Haller was originally a decided anti-involutionist, being of opinion that the structure of the offspring is formed by some generative processes in the bodies of the parents. At length, however, yielding to what he imagined the force of truth, he

took his place among those whom he had formerly opposed, and espoused the notion of pre-existing germs. The conversion of such a man was a great triumph to Bonnet and Spallanzani, who regarded the change of opinion effected in the mind of tbat distinguished physiologist, together with the supposed facts which gave occasion to it, as the strongest of all evidence in support of their hypotheses. But the progress of discovery which had secured for them this splendid victory, threatened by its further advancement to weaken the foundations of their power, and even to overthrow it altogether. “ Aniinalcula Infusoria,” observes our author, " were found to spring suddenly in both animal and vegetable infusions, or according to Fray, in mineral mixtures, not through a regular and continued series of generations, but without parents, as if by a new and original creation. Spallanzani and Bonnet, who not only remarked, but also contributed to establish the fact, had bere to renounce their favourite hypothesis of involution, to adopt that of dissemination, and to admit that the process of developement by generation was not universal. Still, however, they adhered to the hypothesis that plants and animals had all been existing since the creation, and tbat these animalcules, though utterly invisible, had from time immemorial been existing in the air, the water, or the earth, waiting opportunities for their own peculiar modes of developement; but as none was supposed to have had its residence in the element of fire, that element was employed as a test to ascertain in which of the three remaining elements they principally resided. For this purpose the animal and vegetable matters of the infusions were boiled, roasted, subjected even to the heat of tbe blow-pipe, and immediately shut up, not only in vessels accurately corked, but hermetically sealed. Animalcules notwithstanding sprang up in numbers, when the vessels were capacious. It was then supposed that the germs might bave been existing in the water which had been inclosed along with the animal and vegetable matters: upon this the water was previously distilled, and afterwards examined minutely through the microscope before it was enclosed ; an examination evidently superfluous, as by the hypothesis germs are not visible until they are partly at least evolved. The suspicion next fell upon the air, and more particularly as a smaller number, and in less variety, appeared in vessels of narrower dimensions where the air was scanty, and they never made their appearance at all when the infusions were confined in vacuo. But the air was also exposed to boiling heat, after it was inclosed. From whence then came the animalcules?”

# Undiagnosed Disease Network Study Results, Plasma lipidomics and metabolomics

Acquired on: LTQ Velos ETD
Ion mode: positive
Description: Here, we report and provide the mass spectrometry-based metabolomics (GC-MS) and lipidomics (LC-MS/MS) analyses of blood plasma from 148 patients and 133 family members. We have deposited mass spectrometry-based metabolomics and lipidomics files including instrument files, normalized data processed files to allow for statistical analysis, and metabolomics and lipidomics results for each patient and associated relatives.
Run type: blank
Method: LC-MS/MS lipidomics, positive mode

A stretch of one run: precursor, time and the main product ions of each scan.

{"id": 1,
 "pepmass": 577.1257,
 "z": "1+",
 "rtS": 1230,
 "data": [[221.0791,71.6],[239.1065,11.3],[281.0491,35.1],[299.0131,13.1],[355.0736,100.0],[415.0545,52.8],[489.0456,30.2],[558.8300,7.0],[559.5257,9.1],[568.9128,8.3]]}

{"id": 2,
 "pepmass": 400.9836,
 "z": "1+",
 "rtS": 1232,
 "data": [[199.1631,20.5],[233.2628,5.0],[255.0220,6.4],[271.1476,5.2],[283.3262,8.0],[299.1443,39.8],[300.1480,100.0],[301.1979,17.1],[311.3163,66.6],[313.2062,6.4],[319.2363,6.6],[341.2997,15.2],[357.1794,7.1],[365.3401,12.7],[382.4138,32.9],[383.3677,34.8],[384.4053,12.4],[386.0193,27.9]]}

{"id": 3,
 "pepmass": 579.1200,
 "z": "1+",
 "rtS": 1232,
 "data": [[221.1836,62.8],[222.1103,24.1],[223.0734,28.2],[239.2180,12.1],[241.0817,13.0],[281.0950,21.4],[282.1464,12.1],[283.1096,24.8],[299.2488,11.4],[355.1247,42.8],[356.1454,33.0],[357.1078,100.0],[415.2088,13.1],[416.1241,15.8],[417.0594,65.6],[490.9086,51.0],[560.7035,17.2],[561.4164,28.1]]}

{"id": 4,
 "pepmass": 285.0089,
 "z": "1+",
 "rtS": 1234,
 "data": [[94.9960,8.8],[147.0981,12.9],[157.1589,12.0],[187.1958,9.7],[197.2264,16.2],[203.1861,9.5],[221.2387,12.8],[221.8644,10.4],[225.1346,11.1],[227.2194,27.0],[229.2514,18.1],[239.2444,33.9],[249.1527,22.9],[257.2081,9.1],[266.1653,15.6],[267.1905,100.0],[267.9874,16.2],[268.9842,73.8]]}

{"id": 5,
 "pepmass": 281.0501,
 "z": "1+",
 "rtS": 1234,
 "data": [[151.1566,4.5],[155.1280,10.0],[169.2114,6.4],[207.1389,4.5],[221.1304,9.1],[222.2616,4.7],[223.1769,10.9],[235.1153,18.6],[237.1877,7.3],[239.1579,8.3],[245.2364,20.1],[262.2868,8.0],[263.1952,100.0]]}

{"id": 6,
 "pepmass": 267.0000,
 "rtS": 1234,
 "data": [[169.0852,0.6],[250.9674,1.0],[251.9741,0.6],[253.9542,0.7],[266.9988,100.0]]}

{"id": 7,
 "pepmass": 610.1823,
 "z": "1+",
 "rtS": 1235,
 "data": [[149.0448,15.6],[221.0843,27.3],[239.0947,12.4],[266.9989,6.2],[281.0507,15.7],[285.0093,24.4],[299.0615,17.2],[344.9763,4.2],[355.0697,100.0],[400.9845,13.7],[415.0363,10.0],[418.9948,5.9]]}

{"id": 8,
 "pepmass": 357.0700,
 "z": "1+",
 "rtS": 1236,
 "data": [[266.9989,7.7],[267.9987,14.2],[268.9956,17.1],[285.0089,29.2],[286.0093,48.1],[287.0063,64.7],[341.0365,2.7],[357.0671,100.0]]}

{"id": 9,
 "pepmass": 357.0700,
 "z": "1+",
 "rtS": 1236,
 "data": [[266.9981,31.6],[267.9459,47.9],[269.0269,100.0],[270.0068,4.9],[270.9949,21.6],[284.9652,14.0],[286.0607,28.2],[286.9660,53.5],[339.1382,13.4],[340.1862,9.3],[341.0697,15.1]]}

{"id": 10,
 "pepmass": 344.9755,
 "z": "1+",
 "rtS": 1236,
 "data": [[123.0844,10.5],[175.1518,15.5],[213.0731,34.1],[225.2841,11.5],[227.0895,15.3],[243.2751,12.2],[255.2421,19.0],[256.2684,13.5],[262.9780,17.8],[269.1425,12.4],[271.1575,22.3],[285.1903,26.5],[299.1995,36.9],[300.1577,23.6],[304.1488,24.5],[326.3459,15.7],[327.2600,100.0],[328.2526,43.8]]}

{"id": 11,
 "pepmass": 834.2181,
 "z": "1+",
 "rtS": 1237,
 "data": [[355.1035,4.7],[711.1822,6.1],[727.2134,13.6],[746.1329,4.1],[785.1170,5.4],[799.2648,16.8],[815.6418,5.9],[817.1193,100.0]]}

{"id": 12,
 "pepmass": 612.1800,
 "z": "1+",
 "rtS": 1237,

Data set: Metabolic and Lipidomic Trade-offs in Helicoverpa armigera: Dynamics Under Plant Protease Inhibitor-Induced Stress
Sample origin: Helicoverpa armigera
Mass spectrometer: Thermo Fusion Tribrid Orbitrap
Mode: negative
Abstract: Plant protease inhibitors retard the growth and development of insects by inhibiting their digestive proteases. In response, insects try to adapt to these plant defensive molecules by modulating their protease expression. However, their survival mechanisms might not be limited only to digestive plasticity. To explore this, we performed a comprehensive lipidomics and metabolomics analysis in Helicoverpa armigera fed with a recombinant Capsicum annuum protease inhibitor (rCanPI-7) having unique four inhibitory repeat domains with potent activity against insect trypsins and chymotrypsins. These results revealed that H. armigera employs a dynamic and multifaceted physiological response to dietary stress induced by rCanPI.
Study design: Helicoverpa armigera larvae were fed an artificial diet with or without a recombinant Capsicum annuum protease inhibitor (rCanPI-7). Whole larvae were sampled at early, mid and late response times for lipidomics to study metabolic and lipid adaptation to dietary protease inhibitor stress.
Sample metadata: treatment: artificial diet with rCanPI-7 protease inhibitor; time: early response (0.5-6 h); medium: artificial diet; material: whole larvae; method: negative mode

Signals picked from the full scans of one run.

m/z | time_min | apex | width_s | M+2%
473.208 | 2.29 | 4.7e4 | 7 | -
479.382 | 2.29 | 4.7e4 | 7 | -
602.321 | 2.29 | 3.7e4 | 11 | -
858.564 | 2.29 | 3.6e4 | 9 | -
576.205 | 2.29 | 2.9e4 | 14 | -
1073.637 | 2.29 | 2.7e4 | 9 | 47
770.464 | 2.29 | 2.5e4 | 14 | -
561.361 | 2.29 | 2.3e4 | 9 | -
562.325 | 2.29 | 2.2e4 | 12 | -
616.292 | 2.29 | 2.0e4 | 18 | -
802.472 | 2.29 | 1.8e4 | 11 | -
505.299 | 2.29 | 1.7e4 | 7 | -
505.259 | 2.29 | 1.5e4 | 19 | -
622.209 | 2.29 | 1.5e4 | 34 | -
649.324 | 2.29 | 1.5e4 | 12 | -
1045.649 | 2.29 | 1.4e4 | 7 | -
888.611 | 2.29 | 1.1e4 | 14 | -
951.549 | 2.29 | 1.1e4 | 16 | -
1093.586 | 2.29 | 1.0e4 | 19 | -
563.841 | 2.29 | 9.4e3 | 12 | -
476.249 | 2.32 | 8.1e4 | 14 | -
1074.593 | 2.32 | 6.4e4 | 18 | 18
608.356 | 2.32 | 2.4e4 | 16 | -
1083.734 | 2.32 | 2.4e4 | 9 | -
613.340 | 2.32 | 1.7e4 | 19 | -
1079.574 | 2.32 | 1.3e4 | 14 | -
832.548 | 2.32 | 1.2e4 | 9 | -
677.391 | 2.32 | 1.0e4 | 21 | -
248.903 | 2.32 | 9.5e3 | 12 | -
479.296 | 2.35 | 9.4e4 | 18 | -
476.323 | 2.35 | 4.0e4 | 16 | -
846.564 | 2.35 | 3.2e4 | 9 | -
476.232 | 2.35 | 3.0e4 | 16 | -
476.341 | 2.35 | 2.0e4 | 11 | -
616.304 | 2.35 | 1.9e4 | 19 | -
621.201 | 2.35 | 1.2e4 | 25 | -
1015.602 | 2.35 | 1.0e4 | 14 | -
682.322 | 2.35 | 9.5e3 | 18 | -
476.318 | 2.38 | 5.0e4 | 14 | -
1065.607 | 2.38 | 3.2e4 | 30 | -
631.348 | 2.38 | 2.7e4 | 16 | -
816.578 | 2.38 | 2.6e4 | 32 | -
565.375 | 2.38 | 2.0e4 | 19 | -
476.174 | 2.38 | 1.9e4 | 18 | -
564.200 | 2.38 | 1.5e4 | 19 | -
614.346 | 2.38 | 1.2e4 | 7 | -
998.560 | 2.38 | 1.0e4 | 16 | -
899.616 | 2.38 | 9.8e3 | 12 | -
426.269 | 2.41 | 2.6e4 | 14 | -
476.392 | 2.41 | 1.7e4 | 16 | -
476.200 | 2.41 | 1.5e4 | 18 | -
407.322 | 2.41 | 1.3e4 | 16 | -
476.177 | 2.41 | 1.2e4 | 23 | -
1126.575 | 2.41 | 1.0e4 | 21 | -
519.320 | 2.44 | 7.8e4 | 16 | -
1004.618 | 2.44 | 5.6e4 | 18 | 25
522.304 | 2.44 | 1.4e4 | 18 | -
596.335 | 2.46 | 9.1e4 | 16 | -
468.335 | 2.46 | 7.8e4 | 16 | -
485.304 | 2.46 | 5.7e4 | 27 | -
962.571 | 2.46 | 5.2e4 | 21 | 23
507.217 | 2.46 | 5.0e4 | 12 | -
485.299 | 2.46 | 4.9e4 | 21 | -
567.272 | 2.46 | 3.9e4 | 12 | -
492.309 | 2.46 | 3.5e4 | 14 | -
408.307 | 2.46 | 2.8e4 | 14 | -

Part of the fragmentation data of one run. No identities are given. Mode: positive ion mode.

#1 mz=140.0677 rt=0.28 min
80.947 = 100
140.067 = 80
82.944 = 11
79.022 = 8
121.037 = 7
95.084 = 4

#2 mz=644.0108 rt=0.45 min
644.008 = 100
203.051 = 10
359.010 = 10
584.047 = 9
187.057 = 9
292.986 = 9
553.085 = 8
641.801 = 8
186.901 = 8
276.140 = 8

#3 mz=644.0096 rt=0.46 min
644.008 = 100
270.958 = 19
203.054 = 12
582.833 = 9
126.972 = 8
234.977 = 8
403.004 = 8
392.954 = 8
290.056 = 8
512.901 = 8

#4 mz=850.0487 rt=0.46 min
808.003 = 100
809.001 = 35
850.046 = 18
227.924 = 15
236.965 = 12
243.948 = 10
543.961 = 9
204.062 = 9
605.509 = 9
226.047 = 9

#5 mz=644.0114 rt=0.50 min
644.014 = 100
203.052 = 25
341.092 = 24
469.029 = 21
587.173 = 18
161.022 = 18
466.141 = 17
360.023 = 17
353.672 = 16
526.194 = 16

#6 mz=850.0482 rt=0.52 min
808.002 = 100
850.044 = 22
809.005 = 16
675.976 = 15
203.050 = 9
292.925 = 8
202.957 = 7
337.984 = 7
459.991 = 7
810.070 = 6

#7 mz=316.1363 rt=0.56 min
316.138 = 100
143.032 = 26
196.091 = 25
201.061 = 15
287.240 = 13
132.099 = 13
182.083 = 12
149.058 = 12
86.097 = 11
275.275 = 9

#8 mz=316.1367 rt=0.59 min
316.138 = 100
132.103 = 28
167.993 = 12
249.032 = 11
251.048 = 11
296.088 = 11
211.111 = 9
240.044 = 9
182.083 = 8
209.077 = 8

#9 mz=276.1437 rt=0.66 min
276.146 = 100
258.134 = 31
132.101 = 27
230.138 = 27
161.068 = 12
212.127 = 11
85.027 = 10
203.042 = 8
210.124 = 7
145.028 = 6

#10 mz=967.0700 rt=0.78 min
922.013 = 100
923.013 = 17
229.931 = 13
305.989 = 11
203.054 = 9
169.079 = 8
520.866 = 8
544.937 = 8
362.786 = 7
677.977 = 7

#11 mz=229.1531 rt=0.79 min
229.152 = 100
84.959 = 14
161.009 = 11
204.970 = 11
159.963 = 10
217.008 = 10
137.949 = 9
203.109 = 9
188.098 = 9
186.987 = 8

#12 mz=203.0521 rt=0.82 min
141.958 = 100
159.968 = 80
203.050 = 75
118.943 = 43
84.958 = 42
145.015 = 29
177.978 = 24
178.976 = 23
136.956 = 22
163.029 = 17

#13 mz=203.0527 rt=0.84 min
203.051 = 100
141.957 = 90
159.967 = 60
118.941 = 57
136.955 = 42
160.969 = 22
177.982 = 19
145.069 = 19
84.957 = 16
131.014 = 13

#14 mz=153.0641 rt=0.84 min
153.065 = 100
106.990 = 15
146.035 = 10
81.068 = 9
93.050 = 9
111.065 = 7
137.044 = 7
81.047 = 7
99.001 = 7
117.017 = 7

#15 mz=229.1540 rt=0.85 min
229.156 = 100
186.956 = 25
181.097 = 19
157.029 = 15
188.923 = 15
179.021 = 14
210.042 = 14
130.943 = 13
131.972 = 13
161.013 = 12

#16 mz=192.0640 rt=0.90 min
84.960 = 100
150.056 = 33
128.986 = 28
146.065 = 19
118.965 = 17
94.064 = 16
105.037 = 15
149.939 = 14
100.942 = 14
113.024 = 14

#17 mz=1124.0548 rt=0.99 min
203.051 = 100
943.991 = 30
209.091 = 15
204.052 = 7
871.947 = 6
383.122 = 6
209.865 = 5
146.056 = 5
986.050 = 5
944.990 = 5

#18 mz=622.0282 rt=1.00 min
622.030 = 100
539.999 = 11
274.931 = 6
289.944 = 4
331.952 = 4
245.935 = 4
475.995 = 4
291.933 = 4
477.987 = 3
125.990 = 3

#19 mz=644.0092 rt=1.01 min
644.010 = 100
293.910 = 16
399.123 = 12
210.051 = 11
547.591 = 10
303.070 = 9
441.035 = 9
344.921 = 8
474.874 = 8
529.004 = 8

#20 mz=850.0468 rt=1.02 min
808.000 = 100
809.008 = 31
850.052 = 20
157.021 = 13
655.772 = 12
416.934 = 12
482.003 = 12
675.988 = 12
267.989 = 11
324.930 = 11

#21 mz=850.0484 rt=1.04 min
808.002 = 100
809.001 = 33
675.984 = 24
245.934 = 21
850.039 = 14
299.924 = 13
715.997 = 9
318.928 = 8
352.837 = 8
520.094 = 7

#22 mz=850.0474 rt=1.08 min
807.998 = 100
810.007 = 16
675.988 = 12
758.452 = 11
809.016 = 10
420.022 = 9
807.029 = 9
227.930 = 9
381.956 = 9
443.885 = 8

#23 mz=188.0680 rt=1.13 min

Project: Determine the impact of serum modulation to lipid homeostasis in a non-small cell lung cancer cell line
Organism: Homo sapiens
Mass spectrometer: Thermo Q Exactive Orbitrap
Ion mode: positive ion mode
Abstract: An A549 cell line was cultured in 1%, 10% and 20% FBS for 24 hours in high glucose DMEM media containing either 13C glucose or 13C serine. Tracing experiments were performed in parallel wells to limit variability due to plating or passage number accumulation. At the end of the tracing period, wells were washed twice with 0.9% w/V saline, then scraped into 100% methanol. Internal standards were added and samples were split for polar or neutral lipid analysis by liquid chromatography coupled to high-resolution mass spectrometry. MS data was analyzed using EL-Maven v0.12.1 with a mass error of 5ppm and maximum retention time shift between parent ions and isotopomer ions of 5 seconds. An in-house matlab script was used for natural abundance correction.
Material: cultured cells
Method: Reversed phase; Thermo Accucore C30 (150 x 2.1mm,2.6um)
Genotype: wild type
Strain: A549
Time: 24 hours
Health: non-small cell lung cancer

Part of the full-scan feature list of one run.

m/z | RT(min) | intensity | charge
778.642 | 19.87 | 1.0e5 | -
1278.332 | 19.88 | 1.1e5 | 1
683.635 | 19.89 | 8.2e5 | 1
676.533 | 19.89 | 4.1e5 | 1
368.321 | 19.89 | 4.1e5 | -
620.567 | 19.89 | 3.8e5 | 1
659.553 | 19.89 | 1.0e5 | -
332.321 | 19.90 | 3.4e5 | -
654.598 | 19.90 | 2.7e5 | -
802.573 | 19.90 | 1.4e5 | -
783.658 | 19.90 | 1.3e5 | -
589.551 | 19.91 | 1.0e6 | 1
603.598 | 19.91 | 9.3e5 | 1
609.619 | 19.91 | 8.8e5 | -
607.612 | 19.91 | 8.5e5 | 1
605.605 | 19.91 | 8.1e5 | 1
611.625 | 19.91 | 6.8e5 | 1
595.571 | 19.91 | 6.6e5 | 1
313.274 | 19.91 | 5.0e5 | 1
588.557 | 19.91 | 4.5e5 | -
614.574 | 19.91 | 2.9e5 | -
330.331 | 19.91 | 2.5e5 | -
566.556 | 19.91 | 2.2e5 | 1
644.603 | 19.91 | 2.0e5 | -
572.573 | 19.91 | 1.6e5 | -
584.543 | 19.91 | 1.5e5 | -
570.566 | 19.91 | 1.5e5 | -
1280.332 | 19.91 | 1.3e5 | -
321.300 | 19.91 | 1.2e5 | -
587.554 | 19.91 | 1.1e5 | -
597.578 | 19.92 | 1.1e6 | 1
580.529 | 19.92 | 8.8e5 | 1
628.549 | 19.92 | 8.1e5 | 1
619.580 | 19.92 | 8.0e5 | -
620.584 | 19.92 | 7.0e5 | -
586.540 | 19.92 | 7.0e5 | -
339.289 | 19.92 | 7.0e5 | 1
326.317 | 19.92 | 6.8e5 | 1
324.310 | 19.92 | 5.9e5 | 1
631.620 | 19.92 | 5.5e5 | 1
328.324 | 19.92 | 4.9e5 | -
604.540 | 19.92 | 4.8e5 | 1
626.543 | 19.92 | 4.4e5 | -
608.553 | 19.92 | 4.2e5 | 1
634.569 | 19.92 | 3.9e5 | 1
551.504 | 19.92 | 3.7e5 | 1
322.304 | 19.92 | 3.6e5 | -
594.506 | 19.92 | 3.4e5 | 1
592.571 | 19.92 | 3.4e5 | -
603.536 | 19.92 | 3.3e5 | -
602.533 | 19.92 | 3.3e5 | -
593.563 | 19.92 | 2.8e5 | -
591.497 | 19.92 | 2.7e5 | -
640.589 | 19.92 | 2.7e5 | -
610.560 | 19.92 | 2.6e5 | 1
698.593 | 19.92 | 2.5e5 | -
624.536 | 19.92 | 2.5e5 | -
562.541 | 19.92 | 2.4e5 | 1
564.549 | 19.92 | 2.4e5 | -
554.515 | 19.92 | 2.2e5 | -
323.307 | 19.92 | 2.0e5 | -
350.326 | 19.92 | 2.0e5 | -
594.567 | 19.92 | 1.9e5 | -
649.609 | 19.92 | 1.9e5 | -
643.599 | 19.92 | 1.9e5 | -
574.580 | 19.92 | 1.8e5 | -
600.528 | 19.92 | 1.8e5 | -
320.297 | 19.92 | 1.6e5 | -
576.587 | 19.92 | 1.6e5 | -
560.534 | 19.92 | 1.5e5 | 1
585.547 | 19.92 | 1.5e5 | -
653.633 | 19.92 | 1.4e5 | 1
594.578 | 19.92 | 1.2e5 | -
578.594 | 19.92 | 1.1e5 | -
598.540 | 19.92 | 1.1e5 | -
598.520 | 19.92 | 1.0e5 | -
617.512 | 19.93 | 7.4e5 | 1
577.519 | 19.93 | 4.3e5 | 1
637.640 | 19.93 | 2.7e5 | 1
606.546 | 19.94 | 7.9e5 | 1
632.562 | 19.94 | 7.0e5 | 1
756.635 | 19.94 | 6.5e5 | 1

Amidst these experiments and hypotheses, each physiologist preferred that particular interpretation of facts which best accorded with bis previous habits of thinking. Spallanzani embraced that view of them which gave countenance to his favourite notion of the pre-existence of germs; imagining that the temperatures to which, in the course of his experiments, he bad exposed the animal and vegetable matters employed by bim, must have destroyed the vegetative powers of any particles of which they were composed ; not reflecting, as Dr. Barclay well observes, that the like temperature would have also destroyed the vegetative powers of any of his germs. Needham, on the contrary, who was engaged in similar experiments, and was personally acquainted with Spallanzani, was rather inclined to ascribe the origin of these animalcules to certain properties in the particles of matter, but without pretending that these properties were either essential or underived, as obviously appears to have been the opinion of his friend Buffon.

Since we have mentioned Needham in connexion with Buffon, we cannot refrain from reminding the reader how far, in the case of these authors, the paltry spirit of personal ambition tarnished the love of science and the purity of friendship. Engaged in the same pursuits, and guided by the same views, they prosecuted their experiments together, and appear for a time to have communicated freely to each other the new lights which they succeeded in throwing upon their favourite study. Buffon, however, in relating these experiments in the second volume of his Natural History, creates in the mind of his reader the impression that they were chiefly his own. He mentions Needham, indeed, but it is only incidentally and as a subordinate person-a species of treatment which provoked the indignation of the Jesuit, and induced bim to publish in his own defence.